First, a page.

#70. Go to the offices of your most local newspaper, and see if there is anything you can do there as a volunteer

IDEA #70. Go to the offices of your most local newspaper, and see if there is anything you can do there as a volunteer. Hang out and be helpful, if they’ll let you. The more polite and positive you are, the better your chances.

The heart of public discourse in our nation has always been the newspaper. Although the number (and page count) of great city dailies continues to fall, many communities continue to depend on a local newpaper (or two) to chronicle local evprinterents and local issues. Display advertisements draw citizens to local businesses, classifieds keep jobs and personal goods in circulation, sports pages and education features herald the triumphs of local youngsters, and editorial pages (especially those renowned for courage or contrariety) lead and model public discussion on issues both great and small.

Newspapers come in all sizes, from city dailies with legions of writers, printers, and delivery drivers to one-person small-town weeklies. Many of the larger papers have internship programs, some quite formal and reserved for journalism students and others less so. Smaller papers may either want or resist a helping hand, even that of a volunteer, depending on circumstances.

Perhaps the aspirant can approach a particular office at the newspaper and inquire about volunteer opportunities. At the very least, ask if someone might be able to show the youngster around; larger papers may even have scheduled tours. If there are opportunities to become involved, take them, no matter how trivial they may seem. In earlier times, the newspaper business was often learned literally from the bottom up, with the young Benjamin Franklin inking type and pulling paper on his way to becoming the chief writer and publisher of the influential Pennsylvania Gazette.

For some people the figurative smell of printer’s ink has an irresistible draw, and young people who discover this about themselves at an early age may see a lifetime in the world of words and ideas beginning to unfold in the pages of their first newspaper.

#65. Find a local scientific or medical laboratory (try a college or university) or a company whose work is primarily involved with science or engineering. See if you can spend a few days observing, or perhaps even offer to volunteer.

IDEA #65. Find a local scientific or medical laboratory (try a college or university) or a company whose work is primarily involved with science or engineering. See if you can spend a few days observing, or perhaps even offer to volunteer.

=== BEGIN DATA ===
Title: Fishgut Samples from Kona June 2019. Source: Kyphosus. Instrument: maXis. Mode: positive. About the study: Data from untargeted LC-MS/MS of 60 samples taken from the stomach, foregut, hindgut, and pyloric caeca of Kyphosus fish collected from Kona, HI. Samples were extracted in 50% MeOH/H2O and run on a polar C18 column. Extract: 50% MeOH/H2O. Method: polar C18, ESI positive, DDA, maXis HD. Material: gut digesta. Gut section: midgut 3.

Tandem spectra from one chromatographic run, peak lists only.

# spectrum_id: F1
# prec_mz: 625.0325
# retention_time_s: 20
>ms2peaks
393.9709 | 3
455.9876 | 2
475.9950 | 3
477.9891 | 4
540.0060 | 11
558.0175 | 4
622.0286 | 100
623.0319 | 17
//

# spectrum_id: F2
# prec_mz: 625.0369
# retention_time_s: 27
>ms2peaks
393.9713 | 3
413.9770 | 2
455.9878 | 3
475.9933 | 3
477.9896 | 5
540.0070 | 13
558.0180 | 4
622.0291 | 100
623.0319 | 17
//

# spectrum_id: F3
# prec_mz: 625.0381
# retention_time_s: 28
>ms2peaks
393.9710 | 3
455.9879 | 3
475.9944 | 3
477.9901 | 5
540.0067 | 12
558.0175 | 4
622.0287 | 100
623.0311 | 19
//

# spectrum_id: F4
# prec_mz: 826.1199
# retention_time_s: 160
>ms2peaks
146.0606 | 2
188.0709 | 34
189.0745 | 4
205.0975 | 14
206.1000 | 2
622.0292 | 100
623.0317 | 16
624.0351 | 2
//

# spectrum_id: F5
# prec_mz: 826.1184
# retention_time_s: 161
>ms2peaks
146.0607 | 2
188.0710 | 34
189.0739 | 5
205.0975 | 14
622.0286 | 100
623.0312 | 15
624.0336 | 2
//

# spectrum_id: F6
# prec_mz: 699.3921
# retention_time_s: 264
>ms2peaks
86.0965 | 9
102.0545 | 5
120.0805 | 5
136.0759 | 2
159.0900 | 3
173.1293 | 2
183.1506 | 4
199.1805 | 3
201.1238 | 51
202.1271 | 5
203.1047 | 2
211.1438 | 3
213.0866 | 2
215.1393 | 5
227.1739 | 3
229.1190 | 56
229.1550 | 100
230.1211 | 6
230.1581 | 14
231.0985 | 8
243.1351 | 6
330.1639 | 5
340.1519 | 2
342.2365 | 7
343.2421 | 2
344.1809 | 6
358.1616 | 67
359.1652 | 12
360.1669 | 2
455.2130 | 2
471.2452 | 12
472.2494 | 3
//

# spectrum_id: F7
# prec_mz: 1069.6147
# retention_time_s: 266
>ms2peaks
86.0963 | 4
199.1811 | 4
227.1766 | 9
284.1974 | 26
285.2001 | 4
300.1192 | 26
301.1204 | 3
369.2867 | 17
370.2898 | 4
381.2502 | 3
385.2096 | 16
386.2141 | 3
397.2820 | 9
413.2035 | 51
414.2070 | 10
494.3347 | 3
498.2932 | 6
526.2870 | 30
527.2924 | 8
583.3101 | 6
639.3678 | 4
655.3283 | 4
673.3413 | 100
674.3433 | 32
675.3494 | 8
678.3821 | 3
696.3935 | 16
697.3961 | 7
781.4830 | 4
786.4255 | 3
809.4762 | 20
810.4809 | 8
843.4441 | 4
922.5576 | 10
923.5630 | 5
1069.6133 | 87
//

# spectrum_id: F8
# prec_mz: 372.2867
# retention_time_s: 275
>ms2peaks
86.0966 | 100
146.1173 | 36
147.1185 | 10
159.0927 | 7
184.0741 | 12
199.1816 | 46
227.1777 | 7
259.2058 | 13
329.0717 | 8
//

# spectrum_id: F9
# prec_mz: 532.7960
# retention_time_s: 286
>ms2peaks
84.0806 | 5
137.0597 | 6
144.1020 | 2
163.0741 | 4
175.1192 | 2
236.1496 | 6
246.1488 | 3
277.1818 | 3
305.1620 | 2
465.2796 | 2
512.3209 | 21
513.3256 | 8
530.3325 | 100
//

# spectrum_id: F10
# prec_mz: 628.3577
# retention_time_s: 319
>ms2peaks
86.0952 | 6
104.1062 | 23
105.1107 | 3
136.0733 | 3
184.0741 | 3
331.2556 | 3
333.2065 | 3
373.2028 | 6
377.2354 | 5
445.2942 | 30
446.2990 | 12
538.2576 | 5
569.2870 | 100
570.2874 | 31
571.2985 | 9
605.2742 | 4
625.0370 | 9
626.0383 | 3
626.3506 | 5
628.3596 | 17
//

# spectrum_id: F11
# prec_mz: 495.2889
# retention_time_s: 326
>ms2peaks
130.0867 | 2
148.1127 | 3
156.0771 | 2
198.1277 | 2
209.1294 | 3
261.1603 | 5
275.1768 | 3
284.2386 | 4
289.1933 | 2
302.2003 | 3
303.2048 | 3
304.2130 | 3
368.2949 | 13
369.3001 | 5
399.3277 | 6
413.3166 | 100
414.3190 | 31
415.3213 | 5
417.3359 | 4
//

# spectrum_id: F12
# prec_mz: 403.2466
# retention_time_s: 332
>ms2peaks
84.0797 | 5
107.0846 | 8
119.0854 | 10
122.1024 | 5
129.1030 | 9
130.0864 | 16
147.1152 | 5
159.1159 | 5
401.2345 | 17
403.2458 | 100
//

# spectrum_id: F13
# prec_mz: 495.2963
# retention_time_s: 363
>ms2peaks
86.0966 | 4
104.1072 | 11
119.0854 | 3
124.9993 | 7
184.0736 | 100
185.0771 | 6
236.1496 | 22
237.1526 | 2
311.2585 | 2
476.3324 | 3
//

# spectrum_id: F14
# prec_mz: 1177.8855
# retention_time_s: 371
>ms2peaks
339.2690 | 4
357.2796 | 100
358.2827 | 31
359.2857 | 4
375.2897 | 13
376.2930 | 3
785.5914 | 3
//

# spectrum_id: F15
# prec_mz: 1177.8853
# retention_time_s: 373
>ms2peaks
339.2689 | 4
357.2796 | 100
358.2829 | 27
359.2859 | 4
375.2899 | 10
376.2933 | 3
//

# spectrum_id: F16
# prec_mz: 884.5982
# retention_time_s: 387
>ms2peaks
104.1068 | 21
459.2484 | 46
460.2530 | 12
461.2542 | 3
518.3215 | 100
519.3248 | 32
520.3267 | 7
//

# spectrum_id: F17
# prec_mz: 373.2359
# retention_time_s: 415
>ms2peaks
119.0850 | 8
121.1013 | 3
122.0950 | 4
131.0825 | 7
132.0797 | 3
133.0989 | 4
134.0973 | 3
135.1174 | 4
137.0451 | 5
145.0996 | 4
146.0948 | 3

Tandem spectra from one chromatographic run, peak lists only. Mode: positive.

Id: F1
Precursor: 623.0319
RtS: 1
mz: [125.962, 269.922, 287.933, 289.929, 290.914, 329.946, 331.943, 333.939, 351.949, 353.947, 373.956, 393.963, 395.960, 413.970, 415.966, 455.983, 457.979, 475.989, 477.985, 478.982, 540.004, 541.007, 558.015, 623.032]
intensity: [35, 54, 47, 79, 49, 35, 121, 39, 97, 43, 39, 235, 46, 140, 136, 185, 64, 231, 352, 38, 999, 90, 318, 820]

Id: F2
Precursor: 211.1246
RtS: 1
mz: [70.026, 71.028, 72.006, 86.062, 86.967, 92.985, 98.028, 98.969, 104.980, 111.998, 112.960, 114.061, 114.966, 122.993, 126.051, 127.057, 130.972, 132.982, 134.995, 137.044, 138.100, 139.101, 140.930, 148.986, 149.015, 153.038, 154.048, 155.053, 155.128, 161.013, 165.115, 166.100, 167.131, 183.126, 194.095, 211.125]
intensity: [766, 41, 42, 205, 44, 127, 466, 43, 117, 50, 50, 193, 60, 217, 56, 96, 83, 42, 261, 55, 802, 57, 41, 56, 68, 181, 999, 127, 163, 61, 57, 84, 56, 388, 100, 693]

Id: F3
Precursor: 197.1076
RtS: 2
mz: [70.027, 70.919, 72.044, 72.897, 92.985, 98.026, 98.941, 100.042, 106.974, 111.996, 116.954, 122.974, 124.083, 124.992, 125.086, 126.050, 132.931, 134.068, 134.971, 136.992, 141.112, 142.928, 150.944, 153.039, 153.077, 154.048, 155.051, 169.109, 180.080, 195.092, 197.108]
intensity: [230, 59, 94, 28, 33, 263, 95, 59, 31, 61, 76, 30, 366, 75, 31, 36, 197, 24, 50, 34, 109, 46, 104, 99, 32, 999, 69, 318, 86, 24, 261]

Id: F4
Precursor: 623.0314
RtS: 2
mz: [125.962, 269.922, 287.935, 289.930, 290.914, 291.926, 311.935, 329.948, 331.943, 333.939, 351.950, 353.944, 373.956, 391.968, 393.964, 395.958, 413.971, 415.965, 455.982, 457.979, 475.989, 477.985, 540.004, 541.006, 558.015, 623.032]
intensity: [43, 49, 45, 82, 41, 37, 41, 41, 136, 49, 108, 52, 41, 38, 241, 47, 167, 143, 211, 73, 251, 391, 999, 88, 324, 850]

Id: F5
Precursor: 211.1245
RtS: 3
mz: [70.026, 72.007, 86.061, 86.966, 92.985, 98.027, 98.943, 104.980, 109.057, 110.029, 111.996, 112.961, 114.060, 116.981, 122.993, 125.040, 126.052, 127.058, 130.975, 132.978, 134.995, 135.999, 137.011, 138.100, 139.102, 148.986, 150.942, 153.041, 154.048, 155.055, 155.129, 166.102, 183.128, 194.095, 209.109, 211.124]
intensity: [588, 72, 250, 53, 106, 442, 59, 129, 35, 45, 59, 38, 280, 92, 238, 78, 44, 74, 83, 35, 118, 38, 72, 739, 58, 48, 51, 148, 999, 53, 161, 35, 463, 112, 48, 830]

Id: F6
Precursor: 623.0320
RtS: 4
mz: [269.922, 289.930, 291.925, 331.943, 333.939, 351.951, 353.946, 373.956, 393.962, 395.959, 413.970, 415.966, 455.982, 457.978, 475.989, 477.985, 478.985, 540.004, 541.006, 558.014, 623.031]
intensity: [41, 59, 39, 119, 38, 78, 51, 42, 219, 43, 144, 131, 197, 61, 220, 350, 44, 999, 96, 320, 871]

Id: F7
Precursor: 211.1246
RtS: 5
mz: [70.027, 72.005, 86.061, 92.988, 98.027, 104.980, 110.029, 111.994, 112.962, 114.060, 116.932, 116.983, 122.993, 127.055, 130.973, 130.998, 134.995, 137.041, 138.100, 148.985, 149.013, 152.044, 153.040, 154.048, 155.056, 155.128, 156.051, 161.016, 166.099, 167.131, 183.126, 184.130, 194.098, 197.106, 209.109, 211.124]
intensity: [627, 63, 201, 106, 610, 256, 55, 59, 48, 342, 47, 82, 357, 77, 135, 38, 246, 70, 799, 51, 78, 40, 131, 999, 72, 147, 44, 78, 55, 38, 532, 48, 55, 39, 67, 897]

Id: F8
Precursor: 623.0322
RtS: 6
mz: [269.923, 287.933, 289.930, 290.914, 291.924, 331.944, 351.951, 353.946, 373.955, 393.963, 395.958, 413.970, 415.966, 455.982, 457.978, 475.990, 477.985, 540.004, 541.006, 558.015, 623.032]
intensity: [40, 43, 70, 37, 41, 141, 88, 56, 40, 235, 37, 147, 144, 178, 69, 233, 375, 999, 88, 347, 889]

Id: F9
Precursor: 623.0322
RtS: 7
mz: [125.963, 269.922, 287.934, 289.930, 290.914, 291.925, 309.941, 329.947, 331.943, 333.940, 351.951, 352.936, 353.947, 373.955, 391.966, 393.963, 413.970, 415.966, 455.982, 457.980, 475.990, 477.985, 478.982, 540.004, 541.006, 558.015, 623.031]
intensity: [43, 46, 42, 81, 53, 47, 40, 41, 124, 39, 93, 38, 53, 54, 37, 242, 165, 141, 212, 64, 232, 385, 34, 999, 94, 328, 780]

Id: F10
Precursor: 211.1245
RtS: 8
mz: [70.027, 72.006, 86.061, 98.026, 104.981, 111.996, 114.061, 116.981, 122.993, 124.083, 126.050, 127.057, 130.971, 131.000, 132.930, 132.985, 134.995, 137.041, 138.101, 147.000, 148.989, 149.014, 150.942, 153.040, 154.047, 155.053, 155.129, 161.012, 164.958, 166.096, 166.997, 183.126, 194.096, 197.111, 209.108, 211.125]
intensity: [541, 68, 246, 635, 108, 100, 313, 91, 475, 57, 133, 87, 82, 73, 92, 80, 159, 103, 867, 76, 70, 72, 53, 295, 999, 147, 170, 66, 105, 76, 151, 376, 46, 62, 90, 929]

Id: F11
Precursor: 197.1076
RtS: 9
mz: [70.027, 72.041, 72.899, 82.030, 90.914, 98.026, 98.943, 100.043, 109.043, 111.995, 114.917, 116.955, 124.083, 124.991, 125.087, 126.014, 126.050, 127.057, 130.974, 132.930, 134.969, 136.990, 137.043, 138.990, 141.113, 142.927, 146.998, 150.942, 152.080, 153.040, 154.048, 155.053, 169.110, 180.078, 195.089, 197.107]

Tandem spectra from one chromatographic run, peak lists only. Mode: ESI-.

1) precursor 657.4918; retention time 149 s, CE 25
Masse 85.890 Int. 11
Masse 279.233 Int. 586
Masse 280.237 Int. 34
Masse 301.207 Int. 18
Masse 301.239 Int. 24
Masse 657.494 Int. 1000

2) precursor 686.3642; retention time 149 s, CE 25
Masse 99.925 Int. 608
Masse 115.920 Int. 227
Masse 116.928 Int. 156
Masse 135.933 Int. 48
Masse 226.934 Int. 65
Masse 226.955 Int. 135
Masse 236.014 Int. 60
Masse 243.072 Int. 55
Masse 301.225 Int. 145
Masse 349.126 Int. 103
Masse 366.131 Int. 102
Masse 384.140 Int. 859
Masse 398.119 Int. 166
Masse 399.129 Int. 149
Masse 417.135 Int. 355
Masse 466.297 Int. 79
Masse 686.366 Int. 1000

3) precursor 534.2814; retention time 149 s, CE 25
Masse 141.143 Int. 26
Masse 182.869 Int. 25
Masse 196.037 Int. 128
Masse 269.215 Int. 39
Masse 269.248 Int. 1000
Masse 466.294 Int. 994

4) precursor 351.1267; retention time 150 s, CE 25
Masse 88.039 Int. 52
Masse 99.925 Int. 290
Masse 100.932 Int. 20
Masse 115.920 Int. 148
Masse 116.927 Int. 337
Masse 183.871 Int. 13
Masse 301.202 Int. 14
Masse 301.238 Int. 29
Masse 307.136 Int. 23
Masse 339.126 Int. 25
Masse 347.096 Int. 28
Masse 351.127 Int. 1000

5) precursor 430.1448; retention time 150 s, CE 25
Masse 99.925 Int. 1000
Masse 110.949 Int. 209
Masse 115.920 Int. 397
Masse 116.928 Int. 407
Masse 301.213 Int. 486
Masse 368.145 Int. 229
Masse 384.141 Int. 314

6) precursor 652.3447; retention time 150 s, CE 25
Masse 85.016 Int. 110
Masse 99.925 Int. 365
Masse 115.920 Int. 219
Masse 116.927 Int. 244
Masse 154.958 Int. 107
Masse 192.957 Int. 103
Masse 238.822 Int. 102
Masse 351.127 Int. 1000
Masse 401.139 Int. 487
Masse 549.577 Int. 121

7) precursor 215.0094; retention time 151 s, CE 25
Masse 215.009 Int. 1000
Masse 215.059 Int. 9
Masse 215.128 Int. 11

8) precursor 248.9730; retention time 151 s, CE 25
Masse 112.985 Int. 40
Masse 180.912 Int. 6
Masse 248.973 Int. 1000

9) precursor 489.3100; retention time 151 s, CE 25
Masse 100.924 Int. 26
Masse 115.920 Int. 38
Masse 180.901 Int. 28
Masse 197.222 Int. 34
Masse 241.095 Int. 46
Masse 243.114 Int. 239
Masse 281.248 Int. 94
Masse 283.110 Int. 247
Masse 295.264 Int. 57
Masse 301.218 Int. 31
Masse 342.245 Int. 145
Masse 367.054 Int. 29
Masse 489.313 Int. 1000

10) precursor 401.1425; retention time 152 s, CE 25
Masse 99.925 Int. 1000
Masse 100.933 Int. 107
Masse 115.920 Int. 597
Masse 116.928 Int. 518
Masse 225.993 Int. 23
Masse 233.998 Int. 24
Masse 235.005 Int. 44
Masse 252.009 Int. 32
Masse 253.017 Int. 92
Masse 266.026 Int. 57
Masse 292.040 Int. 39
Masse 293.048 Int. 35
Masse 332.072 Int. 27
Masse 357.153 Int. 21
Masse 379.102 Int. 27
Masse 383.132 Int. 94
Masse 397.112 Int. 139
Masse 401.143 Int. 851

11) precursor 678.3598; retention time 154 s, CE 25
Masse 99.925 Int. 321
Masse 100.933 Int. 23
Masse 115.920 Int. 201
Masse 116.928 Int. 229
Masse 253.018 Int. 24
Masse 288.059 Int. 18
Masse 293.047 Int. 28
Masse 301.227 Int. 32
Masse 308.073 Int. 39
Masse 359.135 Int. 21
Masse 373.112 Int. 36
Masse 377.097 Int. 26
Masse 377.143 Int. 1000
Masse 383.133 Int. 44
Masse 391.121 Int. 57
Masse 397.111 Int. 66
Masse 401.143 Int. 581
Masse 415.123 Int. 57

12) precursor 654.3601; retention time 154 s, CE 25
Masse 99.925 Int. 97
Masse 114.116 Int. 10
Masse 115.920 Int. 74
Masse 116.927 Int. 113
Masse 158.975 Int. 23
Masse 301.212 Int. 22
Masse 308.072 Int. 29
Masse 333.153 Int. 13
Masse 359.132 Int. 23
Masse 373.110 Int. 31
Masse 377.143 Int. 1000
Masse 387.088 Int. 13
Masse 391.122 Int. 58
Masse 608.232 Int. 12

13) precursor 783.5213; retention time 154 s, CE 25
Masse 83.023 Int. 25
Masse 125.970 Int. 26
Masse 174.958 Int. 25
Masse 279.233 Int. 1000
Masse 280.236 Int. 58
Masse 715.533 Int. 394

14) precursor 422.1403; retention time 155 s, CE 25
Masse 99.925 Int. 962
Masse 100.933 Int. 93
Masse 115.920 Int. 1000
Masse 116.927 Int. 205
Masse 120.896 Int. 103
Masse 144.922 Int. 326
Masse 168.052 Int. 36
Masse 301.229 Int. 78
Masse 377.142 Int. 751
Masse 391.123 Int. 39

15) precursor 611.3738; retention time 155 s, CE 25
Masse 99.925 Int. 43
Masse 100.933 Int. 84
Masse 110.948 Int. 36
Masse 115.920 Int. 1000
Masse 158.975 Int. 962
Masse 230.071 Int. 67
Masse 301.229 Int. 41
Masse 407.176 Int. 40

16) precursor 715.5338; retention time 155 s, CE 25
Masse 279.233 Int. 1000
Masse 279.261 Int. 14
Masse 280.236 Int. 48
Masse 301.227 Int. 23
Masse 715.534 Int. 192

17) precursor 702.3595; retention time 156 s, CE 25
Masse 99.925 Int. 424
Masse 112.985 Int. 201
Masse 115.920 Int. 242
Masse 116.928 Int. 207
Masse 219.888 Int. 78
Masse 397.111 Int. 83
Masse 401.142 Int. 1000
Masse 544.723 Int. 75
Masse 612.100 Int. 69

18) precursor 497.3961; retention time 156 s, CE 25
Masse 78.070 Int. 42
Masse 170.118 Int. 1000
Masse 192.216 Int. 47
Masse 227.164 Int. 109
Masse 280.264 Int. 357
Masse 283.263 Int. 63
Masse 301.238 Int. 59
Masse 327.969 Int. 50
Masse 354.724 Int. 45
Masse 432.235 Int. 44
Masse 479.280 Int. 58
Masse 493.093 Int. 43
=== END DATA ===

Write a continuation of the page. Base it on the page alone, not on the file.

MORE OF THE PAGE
Science and technology form the backbone of the American innovation economy, and many institutions and companies, small and large, are deeply engaged in research and development. In some cases the work is “pure” science, tracking down basic knowledge, while in other cases the work is applying scientific know-how to specific practical problems. In any case, somewhere relatively close by should be a commercial, educational, or medical laboratory that the interested youngster could approach about observing science at work.

There are likely to be practical or even legal restrictions on any such activity, but the chance to spend a few days simply watching scientists or engineers at work should be well worth any time that is involved. Some places may welcome questions, while others will be less receptive to interruption, but if the youngster displays an active, thoughtful curiosity, a supportive relationship could grow. Depending on the nature of the work and the age and capabilities of the young observer, it might also be possible to parlay this interest into an opportunity to volunteer or intern.

Most school science classes do a good job teaching students about the theory of science, and the best of them include realistic laboratory exercises that give students the chance to perform procedures, record data, and actually apply some theory. But until a student has seen a real laboratory in action and shared some of the day-in, day-out routine of science—especially when the science being done is original work directed at answering important questions—he or she can never fully appreciate the complexity and the richness of authentic scientific inquiry.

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